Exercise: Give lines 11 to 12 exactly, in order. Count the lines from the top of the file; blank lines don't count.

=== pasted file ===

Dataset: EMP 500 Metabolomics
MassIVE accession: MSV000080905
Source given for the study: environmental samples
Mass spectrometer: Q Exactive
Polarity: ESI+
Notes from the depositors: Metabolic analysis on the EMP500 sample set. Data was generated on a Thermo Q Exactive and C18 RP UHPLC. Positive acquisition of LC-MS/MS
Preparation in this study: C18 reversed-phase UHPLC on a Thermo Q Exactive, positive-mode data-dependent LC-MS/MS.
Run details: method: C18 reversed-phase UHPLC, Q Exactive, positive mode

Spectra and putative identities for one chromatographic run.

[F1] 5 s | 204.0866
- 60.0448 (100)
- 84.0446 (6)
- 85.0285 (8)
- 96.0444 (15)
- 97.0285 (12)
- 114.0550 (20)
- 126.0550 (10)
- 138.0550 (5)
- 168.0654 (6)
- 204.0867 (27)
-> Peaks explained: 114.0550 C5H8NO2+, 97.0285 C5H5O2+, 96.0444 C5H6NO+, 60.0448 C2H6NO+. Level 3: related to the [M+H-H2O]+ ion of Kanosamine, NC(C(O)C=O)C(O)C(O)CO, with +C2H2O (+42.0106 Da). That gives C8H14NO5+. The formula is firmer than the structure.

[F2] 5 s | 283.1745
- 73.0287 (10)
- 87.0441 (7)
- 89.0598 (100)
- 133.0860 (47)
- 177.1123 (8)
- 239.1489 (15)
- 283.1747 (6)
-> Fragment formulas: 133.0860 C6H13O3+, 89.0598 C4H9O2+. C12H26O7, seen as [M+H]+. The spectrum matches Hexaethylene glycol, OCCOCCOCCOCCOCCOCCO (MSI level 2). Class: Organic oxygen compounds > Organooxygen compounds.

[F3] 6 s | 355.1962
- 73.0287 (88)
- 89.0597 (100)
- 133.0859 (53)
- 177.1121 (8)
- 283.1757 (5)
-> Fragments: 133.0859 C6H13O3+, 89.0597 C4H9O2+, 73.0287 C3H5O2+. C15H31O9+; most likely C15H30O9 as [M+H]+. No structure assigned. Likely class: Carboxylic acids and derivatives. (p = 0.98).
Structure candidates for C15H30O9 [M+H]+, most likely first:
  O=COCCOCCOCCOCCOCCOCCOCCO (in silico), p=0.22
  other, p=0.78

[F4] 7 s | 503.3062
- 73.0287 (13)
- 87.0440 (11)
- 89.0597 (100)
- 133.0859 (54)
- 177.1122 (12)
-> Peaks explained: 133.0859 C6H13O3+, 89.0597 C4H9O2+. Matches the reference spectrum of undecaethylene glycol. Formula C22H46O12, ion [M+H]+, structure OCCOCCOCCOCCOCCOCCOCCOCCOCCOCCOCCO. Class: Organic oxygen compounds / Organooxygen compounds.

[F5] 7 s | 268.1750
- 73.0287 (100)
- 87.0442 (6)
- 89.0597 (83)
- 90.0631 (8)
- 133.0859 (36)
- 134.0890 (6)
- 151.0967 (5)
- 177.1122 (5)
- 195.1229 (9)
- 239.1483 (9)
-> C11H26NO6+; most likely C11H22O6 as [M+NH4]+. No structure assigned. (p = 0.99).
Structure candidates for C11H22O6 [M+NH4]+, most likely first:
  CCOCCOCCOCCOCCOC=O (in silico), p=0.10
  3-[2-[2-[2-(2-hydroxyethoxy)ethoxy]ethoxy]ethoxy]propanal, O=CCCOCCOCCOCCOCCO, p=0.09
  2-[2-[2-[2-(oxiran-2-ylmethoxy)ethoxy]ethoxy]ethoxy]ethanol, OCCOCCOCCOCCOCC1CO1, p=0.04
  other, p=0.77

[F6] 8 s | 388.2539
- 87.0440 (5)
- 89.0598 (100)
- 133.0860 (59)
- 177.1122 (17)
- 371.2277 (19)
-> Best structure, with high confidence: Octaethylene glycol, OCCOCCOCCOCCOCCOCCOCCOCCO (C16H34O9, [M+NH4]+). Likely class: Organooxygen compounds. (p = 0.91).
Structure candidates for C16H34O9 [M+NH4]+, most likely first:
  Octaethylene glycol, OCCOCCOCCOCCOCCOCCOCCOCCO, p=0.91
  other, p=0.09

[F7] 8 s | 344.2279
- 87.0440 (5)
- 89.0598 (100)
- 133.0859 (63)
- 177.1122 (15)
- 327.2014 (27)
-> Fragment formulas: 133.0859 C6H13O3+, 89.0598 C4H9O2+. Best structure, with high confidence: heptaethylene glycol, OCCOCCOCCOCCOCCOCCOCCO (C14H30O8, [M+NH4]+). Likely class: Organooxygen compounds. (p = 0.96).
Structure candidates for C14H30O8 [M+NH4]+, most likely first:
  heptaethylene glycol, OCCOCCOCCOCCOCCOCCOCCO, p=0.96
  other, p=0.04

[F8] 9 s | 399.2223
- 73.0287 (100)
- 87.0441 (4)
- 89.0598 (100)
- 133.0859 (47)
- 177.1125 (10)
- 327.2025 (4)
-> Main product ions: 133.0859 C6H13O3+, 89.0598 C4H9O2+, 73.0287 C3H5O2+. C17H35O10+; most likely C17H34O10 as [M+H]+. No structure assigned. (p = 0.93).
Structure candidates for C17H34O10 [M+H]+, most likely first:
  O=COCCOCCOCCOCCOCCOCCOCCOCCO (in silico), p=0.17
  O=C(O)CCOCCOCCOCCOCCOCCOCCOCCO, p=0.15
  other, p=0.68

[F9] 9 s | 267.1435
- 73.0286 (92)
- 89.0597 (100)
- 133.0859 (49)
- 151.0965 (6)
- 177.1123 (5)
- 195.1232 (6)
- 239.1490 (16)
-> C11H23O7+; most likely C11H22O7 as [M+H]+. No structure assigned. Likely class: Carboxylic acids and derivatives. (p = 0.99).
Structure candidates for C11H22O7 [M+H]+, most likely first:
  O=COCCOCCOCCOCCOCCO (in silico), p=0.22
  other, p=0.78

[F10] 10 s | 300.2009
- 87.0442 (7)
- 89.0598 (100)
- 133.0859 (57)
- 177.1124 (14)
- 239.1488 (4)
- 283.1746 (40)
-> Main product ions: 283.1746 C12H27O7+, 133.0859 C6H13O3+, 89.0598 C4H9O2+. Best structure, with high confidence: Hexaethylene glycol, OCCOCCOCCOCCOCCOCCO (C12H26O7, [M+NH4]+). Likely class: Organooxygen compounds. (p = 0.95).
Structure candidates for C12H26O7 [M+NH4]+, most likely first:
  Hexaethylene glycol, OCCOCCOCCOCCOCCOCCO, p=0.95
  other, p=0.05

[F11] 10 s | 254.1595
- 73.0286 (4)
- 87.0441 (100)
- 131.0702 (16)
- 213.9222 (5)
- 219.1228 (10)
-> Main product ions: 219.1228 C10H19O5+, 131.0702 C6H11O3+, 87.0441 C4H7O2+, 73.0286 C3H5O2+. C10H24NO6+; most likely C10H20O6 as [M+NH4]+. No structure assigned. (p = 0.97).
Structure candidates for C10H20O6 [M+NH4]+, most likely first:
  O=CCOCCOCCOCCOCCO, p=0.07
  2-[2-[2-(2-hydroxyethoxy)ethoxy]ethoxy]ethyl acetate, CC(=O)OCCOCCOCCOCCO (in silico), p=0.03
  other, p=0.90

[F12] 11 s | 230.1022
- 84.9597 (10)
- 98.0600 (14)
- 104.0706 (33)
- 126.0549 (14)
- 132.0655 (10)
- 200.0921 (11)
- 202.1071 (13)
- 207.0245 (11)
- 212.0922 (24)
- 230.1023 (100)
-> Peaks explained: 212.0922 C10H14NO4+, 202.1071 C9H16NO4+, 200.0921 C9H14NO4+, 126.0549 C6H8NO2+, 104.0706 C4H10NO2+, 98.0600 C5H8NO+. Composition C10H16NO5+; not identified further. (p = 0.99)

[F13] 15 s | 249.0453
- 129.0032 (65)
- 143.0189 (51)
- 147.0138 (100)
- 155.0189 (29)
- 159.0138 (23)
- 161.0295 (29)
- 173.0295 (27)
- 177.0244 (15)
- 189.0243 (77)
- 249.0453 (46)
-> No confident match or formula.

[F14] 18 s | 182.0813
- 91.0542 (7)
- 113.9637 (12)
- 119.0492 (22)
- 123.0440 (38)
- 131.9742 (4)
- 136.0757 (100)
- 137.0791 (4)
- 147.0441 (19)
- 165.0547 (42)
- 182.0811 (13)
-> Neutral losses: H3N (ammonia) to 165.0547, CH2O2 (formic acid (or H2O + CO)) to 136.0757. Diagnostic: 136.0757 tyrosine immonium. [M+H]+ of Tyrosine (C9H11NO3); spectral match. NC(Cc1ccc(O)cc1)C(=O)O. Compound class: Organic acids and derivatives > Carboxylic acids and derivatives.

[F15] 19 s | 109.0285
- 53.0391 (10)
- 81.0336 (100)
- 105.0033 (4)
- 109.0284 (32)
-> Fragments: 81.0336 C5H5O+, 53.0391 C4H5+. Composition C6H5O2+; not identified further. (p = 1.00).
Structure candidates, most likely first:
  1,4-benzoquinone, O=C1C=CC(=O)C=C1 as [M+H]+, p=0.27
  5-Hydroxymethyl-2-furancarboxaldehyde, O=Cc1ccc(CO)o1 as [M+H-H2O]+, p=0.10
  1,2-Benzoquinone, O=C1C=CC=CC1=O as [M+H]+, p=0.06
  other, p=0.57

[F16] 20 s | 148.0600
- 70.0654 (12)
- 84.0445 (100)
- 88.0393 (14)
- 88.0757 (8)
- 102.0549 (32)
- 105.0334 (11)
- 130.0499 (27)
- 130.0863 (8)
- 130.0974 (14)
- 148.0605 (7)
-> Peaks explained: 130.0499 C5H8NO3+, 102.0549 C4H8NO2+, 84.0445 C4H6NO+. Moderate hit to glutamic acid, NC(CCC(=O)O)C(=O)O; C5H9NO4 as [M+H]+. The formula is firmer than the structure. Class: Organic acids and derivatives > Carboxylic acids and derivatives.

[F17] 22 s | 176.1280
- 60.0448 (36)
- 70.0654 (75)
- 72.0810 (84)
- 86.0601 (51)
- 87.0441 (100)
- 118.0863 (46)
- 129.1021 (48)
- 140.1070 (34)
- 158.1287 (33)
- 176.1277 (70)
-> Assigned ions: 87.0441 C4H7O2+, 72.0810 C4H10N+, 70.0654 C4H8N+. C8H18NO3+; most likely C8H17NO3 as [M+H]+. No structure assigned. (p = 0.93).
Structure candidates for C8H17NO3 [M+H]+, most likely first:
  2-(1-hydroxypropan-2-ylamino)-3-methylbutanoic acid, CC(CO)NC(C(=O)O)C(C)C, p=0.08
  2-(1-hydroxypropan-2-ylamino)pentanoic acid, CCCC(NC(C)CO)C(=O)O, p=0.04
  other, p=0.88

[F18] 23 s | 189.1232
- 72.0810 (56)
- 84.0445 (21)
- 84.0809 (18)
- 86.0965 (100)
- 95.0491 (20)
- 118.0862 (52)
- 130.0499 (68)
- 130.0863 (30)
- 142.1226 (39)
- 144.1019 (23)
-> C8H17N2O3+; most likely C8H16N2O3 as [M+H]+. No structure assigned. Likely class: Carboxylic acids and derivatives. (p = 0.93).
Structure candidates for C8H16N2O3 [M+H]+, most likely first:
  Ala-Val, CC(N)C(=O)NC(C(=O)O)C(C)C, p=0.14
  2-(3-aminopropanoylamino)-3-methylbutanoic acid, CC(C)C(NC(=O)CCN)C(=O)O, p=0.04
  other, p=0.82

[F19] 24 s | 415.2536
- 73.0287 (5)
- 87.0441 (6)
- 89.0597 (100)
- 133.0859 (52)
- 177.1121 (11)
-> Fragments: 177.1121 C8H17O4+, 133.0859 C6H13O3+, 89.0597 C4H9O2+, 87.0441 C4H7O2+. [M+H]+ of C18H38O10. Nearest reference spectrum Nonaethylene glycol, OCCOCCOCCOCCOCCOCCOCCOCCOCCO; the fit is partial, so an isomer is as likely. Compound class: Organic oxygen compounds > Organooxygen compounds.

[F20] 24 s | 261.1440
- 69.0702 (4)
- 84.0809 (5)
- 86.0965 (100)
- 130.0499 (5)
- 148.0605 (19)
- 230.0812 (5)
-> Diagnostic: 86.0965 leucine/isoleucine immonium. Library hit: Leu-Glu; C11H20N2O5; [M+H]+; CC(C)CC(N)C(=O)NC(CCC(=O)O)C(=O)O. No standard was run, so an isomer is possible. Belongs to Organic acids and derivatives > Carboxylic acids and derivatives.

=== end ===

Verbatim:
- 60.0448 (100)
- 84.0446 (6)